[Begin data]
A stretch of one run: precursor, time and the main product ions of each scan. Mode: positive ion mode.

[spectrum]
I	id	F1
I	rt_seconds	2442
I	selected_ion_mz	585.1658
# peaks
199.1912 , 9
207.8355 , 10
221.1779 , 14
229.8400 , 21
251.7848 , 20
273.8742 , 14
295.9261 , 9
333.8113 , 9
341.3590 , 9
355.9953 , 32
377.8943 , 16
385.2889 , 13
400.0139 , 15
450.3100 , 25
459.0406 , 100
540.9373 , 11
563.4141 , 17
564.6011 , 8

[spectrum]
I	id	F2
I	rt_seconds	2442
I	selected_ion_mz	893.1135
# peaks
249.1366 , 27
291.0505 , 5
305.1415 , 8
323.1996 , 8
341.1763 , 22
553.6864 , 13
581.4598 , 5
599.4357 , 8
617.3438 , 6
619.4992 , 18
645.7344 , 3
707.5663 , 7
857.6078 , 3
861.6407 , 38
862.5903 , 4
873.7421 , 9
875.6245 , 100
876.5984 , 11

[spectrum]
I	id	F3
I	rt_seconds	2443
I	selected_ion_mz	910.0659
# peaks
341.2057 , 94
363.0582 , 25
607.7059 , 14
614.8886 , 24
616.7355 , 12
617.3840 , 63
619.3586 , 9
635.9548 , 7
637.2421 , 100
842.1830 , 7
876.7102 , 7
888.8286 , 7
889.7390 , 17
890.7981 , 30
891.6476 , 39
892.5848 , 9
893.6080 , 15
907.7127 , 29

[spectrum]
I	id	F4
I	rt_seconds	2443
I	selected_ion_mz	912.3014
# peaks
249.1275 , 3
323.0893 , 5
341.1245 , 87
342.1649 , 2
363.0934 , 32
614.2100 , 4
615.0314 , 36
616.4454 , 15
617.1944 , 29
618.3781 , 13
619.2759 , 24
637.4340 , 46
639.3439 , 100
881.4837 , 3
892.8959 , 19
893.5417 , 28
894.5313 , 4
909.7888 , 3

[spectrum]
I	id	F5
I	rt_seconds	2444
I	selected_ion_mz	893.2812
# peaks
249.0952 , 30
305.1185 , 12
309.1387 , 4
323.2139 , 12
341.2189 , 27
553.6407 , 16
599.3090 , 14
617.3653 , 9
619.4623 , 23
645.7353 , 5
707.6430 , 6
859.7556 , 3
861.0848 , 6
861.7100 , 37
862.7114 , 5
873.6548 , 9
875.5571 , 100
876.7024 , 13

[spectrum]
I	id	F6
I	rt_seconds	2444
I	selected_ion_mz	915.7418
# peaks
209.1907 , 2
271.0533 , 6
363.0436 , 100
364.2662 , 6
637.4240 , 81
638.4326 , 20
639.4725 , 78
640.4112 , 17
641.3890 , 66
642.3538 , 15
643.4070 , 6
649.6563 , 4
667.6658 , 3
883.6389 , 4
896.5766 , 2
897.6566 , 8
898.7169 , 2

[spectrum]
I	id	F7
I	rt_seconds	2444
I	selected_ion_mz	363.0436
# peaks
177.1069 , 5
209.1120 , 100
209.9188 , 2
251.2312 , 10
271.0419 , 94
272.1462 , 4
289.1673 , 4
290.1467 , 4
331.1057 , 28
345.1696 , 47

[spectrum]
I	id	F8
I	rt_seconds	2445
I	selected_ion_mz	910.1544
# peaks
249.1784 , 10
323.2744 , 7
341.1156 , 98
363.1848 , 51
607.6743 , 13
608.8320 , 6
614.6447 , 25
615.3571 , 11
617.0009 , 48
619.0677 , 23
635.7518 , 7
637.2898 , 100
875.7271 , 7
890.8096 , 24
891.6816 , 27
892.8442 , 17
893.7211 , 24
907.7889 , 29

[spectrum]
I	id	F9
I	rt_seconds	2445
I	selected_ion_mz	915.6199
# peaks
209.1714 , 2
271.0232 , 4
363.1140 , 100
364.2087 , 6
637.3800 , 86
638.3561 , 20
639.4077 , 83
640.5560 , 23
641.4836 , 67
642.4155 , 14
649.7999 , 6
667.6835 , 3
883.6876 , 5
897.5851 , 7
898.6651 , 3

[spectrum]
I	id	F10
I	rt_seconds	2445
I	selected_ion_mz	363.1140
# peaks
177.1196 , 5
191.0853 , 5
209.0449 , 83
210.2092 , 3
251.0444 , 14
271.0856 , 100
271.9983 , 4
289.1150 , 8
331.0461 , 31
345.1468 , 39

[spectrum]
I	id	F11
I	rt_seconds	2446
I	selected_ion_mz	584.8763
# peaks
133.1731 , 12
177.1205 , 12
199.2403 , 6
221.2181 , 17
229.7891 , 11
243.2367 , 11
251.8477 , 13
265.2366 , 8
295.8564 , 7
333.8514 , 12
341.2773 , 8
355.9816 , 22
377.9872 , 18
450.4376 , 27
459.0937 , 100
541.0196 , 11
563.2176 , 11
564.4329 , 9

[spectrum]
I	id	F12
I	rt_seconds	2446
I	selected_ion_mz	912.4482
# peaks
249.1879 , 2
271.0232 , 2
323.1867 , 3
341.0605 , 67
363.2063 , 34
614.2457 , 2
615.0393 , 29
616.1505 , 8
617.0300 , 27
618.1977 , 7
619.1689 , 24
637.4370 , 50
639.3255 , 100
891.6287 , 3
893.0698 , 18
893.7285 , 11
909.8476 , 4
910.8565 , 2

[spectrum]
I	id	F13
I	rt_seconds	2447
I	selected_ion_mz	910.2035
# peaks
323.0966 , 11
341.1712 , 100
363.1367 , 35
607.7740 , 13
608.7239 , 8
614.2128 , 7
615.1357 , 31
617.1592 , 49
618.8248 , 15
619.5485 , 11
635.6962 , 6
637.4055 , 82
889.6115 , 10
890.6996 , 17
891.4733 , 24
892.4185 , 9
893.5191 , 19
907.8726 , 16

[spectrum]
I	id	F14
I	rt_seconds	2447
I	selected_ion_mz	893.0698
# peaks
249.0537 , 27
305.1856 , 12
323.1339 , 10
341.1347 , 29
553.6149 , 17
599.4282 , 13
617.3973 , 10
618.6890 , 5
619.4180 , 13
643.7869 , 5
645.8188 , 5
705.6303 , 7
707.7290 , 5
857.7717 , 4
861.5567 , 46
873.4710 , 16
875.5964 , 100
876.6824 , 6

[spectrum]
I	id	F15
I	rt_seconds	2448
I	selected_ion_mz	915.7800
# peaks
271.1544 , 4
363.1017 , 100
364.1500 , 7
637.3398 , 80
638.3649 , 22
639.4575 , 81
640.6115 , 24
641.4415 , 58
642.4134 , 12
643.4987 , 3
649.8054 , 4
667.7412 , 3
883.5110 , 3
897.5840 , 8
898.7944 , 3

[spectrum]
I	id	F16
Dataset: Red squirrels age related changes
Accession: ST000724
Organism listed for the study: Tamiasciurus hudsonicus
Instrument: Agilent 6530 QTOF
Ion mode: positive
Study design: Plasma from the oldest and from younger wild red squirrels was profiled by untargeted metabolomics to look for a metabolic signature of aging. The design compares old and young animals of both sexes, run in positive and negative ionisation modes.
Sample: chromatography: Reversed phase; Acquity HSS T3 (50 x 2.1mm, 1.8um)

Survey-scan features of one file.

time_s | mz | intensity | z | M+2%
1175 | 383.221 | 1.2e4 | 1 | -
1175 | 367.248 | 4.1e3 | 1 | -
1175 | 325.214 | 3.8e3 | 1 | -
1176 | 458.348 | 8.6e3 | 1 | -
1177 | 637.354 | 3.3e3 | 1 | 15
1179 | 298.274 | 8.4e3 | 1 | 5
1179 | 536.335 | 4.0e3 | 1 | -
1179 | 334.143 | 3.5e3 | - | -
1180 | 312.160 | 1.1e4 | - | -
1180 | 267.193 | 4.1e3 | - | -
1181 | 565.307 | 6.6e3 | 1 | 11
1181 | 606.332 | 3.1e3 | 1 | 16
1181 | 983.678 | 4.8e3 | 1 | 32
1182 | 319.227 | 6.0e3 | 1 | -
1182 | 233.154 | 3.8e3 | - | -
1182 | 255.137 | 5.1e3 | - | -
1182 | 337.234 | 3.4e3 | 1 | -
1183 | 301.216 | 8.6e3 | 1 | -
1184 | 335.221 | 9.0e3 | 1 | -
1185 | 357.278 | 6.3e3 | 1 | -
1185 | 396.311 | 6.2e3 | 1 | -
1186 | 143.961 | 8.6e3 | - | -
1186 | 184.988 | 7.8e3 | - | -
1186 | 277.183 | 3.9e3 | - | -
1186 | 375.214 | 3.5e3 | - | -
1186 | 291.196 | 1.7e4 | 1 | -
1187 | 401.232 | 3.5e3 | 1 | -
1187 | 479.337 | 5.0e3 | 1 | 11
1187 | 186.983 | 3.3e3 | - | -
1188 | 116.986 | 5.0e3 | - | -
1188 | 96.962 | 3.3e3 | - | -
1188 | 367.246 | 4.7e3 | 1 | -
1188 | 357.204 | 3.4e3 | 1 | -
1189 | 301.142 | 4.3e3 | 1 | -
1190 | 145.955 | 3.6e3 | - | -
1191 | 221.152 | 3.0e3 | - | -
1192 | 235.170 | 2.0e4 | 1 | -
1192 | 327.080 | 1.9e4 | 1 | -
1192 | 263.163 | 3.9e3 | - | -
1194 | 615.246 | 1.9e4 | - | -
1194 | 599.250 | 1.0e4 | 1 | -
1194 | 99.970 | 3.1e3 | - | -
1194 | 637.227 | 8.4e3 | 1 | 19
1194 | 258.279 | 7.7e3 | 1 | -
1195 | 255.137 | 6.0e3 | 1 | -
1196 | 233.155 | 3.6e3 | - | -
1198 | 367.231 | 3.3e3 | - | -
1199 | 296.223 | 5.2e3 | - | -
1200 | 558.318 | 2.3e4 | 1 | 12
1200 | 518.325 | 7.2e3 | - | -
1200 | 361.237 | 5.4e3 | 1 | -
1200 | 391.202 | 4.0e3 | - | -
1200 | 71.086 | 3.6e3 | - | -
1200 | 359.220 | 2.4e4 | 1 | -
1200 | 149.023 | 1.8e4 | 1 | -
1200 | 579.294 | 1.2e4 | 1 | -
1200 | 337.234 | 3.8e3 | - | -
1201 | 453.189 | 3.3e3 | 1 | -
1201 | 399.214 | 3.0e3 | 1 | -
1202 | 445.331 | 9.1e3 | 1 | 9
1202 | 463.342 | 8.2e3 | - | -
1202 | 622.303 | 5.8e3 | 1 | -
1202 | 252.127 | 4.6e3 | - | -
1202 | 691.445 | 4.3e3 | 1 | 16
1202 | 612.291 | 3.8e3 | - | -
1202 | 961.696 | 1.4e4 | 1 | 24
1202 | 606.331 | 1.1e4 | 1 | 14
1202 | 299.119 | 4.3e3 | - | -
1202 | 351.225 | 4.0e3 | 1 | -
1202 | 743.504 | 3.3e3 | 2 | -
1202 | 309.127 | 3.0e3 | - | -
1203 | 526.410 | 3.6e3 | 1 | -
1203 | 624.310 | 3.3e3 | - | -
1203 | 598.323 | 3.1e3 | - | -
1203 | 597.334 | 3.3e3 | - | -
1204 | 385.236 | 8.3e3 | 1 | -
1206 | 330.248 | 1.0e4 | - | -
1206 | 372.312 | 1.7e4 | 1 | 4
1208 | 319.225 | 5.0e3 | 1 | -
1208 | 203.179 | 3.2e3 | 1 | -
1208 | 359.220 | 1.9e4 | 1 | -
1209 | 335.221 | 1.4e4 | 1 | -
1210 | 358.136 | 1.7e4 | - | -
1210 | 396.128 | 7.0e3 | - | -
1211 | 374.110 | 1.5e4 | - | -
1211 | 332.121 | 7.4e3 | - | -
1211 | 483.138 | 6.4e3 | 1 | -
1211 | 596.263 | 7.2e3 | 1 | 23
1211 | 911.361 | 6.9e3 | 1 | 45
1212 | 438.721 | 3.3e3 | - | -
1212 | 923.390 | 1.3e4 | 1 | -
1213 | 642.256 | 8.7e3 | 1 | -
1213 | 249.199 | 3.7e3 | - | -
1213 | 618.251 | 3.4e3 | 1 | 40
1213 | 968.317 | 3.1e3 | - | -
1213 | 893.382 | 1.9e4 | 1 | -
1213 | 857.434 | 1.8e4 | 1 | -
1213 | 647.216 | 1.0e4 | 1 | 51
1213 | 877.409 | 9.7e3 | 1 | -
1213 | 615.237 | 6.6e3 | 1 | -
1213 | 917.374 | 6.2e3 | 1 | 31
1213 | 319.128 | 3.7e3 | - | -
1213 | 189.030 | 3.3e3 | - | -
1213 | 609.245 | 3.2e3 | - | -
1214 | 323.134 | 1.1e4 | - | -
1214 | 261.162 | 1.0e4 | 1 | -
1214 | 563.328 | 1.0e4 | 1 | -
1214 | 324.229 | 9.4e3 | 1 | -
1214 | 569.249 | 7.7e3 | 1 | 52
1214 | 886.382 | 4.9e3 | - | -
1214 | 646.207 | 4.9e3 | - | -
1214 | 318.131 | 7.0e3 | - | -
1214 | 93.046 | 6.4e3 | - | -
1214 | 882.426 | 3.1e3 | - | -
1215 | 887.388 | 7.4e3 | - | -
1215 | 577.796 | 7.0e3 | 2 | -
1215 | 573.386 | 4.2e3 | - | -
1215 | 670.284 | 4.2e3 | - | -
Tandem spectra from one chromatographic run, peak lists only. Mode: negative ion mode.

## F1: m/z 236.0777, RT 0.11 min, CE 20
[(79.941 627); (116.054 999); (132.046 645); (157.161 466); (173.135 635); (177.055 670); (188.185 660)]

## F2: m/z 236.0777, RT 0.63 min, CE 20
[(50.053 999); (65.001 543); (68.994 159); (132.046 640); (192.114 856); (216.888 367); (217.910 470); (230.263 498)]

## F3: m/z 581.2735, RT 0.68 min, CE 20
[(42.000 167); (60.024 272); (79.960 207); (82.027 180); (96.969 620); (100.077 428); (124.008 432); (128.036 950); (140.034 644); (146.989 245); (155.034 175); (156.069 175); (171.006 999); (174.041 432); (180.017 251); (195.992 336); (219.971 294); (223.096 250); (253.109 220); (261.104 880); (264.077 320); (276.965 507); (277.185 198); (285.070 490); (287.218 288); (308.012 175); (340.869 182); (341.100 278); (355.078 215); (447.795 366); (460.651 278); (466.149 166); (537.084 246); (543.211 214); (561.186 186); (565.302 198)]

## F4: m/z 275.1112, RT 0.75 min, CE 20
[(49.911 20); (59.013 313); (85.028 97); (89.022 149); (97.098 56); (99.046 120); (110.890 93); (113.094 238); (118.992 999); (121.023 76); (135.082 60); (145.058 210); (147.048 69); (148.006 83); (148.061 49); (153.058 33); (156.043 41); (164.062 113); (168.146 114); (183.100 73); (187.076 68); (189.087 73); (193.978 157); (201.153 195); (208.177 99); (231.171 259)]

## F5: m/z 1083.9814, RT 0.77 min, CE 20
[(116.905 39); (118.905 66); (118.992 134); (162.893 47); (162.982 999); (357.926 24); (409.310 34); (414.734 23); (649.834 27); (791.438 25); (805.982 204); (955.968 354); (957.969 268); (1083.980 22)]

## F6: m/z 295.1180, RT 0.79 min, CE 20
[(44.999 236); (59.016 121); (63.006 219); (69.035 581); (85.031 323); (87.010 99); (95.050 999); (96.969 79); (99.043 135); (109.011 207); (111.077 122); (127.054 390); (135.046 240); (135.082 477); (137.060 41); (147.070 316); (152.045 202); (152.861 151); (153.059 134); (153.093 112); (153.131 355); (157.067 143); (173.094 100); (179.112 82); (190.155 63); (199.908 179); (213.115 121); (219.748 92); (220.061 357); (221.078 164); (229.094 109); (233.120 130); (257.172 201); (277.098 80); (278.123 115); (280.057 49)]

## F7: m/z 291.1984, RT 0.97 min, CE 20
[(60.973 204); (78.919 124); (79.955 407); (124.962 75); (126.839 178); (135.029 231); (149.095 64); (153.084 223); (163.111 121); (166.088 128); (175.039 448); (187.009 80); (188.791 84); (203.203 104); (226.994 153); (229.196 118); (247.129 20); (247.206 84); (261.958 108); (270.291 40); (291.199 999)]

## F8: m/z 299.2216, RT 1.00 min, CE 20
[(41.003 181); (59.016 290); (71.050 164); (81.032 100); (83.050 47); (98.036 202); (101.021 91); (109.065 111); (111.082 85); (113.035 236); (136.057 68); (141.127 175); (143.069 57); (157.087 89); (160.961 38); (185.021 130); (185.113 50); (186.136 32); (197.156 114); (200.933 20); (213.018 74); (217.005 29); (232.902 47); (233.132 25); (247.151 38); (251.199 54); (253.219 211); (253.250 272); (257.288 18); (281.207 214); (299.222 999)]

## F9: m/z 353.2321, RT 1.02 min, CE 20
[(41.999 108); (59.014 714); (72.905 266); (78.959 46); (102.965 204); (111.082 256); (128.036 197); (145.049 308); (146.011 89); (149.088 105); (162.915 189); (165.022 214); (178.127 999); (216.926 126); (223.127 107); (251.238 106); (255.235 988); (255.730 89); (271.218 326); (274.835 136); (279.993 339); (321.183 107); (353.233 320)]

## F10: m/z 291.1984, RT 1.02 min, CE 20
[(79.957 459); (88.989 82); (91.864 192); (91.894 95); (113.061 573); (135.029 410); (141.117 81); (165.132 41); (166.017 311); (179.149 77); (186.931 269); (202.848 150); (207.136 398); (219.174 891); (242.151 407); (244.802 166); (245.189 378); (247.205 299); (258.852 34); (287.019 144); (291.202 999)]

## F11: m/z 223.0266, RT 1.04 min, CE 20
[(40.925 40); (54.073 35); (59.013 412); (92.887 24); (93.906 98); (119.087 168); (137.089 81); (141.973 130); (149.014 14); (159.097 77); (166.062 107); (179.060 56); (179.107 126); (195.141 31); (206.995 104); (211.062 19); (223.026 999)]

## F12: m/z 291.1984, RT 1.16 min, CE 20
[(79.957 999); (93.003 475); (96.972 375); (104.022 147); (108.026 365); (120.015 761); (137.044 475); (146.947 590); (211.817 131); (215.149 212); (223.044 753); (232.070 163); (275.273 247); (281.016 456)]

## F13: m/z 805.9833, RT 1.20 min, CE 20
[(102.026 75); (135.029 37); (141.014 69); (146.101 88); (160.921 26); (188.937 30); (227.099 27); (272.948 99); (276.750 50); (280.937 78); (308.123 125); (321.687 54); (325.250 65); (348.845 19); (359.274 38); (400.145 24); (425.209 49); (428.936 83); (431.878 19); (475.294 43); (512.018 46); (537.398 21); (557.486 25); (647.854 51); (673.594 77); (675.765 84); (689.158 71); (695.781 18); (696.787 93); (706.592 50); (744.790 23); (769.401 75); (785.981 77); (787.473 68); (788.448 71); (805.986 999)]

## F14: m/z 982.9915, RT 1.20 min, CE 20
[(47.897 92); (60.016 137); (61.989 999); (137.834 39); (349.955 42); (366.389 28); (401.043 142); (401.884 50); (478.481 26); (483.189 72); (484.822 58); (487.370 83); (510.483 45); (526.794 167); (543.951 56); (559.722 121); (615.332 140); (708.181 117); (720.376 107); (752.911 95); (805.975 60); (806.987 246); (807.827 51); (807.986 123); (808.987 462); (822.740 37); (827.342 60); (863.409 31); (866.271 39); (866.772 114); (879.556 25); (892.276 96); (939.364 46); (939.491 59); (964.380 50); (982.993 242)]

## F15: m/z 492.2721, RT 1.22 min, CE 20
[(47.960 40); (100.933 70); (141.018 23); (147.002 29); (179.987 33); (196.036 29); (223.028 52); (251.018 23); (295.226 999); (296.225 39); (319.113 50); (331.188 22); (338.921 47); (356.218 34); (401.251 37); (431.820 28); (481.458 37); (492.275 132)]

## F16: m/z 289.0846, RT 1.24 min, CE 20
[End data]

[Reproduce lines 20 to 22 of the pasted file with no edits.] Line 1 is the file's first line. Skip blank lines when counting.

450.3100 , 25
459.0406 , 100
540.9373 , 11